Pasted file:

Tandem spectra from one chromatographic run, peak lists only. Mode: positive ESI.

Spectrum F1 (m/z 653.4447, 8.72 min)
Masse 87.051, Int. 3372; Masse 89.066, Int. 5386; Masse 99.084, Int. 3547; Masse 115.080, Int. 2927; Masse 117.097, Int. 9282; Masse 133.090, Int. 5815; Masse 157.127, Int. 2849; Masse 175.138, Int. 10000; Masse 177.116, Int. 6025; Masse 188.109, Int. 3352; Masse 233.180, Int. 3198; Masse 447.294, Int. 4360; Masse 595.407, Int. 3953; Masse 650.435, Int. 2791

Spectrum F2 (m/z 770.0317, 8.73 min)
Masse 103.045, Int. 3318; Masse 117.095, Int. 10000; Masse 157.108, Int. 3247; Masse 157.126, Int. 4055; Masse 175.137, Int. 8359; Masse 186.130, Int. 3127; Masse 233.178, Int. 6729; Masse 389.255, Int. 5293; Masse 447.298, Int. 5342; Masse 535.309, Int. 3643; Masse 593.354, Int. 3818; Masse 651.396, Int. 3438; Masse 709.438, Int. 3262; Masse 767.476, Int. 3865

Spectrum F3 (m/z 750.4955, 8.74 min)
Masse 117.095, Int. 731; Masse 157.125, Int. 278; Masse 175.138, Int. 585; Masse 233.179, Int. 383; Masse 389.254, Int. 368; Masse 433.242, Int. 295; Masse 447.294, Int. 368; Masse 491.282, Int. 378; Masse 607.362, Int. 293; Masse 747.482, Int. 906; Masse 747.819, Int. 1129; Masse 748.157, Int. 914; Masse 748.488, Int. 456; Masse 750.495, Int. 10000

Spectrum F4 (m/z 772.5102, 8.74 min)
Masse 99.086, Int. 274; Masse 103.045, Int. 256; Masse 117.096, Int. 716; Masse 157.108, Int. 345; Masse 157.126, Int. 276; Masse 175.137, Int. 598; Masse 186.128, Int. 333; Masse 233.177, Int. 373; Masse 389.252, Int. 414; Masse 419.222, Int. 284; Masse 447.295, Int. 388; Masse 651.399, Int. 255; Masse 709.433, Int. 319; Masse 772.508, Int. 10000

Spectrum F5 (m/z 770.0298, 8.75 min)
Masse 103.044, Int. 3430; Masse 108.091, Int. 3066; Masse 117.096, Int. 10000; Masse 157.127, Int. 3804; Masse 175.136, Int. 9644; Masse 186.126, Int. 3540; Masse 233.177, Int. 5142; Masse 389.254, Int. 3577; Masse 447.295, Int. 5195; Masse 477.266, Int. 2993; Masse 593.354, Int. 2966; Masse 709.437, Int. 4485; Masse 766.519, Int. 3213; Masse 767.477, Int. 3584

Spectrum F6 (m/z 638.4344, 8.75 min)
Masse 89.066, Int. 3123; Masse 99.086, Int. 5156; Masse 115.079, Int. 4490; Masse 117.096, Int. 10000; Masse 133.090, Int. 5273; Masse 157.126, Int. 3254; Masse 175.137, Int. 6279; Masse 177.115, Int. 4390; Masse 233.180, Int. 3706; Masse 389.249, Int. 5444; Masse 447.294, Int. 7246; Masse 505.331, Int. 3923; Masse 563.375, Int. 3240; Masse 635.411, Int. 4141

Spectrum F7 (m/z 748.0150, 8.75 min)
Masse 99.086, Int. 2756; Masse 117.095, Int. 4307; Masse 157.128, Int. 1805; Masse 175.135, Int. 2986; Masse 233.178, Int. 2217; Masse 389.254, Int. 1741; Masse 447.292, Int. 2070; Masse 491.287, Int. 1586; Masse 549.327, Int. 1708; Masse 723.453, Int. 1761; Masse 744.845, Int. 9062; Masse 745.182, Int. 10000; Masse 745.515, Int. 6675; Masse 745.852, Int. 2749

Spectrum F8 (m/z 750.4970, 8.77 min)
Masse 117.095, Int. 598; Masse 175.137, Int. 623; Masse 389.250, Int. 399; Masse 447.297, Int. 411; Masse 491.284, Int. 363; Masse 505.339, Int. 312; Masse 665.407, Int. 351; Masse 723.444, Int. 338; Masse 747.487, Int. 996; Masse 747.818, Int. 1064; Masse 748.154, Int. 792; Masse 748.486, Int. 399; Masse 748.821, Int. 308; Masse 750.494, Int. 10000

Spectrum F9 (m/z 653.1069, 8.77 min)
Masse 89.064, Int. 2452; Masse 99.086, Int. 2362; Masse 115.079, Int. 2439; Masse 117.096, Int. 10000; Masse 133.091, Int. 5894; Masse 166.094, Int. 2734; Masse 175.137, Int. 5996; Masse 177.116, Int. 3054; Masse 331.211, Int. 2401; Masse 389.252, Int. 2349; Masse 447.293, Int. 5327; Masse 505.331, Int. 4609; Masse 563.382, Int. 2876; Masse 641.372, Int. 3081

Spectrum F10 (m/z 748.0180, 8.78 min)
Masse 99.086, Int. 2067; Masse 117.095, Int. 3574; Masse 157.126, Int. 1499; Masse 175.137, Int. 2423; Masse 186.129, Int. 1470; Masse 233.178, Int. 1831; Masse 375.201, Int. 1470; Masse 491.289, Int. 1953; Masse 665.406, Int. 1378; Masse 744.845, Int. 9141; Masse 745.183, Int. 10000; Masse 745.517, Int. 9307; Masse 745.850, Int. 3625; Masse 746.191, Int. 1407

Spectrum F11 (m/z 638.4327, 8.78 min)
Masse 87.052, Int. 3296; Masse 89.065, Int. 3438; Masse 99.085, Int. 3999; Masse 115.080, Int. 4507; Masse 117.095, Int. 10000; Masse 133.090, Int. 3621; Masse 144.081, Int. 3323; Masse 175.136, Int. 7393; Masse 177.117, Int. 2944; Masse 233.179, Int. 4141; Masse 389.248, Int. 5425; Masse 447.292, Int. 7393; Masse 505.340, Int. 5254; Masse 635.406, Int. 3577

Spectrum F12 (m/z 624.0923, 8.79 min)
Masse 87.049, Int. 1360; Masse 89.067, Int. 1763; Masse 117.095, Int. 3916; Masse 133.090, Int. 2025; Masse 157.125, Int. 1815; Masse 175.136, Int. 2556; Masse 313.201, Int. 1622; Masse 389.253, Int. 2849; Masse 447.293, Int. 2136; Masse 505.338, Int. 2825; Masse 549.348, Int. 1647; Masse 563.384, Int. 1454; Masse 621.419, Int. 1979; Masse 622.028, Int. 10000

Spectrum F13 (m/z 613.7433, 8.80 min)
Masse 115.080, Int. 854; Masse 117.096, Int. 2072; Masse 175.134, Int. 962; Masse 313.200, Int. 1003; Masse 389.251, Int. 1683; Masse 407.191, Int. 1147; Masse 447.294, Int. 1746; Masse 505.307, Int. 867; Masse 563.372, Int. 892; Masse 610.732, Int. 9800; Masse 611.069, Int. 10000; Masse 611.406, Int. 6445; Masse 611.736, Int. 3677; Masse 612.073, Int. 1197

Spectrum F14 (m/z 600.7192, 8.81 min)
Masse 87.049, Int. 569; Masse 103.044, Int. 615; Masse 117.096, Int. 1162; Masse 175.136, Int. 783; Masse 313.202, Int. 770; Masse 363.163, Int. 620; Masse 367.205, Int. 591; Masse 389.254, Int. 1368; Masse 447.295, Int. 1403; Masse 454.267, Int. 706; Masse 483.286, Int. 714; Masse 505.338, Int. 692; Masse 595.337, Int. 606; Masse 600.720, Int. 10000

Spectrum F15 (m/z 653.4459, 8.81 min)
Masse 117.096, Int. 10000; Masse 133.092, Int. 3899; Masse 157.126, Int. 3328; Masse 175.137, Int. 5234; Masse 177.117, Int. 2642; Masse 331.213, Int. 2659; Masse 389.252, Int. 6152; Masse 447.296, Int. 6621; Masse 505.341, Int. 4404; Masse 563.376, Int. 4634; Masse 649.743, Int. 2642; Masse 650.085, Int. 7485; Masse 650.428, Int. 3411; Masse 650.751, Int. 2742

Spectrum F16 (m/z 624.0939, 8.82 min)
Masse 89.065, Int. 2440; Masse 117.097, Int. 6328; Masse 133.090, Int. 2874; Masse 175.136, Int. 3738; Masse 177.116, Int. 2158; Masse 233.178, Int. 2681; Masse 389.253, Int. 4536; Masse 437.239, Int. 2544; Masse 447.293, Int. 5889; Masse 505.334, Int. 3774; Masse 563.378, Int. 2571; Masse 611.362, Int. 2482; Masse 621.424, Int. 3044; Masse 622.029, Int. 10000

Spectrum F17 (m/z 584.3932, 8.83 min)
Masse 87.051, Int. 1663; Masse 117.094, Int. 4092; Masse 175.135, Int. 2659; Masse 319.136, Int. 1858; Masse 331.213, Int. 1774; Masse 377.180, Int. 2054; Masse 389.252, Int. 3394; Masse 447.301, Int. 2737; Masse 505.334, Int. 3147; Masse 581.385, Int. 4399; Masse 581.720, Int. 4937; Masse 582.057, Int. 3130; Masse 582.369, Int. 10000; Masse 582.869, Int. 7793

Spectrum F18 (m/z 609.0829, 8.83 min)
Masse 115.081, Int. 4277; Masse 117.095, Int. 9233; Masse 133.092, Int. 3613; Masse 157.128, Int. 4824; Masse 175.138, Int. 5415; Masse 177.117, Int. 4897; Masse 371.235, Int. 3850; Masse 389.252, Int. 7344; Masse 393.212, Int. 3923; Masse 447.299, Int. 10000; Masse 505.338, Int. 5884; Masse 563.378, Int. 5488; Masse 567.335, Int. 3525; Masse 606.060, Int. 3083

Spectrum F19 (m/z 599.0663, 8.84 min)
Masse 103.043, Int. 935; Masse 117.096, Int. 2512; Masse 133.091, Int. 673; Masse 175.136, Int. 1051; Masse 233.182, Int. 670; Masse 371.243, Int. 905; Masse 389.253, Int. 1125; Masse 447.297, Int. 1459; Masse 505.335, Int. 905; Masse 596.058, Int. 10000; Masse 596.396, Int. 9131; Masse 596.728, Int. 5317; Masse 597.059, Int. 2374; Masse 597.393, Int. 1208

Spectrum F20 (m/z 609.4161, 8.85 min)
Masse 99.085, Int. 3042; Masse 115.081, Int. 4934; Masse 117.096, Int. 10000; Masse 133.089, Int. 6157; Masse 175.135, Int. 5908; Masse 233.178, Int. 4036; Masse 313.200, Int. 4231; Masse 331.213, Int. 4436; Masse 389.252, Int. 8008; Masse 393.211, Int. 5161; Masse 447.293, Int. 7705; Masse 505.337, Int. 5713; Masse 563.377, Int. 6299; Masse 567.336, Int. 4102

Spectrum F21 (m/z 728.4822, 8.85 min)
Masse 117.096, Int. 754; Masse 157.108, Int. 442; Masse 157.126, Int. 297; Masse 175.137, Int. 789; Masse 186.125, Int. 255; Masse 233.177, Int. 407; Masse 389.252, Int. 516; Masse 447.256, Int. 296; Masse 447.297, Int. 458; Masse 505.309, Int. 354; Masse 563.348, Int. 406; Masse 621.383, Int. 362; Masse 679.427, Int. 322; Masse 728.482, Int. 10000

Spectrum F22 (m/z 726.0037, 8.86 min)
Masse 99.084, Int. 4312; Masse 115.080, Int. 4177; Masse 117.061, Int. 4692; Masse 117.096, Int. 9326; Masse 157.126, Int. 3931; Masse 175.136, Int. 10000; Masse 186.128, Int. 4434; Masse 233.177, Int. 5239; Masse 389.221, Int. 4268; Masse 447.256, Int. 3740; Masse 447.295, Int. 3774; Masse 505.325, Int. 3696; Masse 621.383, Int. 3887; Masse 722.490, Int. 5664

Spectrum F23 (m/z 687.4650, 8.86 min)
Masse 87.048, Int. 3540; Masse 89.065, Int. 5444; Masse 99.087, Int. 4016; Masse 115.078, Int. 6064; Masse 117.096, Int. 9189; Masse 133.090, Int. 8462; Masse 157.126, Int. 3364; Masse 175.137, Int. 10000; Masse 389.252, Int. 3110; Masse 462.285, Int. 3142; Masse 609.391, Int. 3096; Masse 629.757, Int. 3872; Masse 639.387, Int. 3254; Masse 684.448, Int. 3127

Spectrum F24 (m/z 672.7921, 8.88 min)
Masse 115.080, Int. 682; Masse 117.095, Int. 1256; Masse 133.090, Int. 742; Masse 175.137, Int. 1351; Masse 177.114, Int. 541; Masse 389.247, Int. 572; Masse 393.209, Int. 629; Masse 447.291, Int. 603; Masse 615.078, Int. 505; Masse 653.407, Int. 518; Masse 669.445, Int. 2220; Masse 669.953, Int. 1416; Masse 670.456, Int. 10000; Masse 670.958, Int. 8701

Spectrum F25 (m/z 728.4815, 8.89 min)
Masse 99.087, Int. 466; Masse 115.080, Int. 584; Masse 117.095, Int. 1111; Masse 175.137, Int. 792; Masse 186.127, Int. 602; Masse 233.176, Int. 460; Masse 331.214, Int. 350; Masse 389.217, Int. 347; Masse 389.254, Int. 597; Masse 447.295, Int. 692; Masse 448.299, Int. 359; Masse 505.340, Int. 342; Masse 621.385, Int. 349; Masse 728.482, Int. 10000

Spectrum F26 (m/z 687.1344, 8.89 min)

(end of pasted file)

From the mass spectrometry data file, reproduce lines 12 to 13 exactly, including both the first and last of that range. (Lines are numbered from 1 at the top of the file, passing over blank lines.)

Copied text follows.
Spectrum F6 (m/z 638.4344, 8.75 min)
Masse 89.066, Int. 3123; Masse 99.086, Int. 5156; Masse 115.079, Int. 4490; Masse 117.096, Int. 10000; Masse 133.090, Int. 5273; Masse 157.126, Int. 3254; Masse 175.137, Int. 6279; Masse 177.115, Int. 4390; Masse 233.180, Int. 3706; Masse 389.249, Int. 5444; Masse 447.294, Int. 7246; Masse 505.331, Int. 3923; Masse 563.375, Int. 3240; Masse 635.411, Int. 4141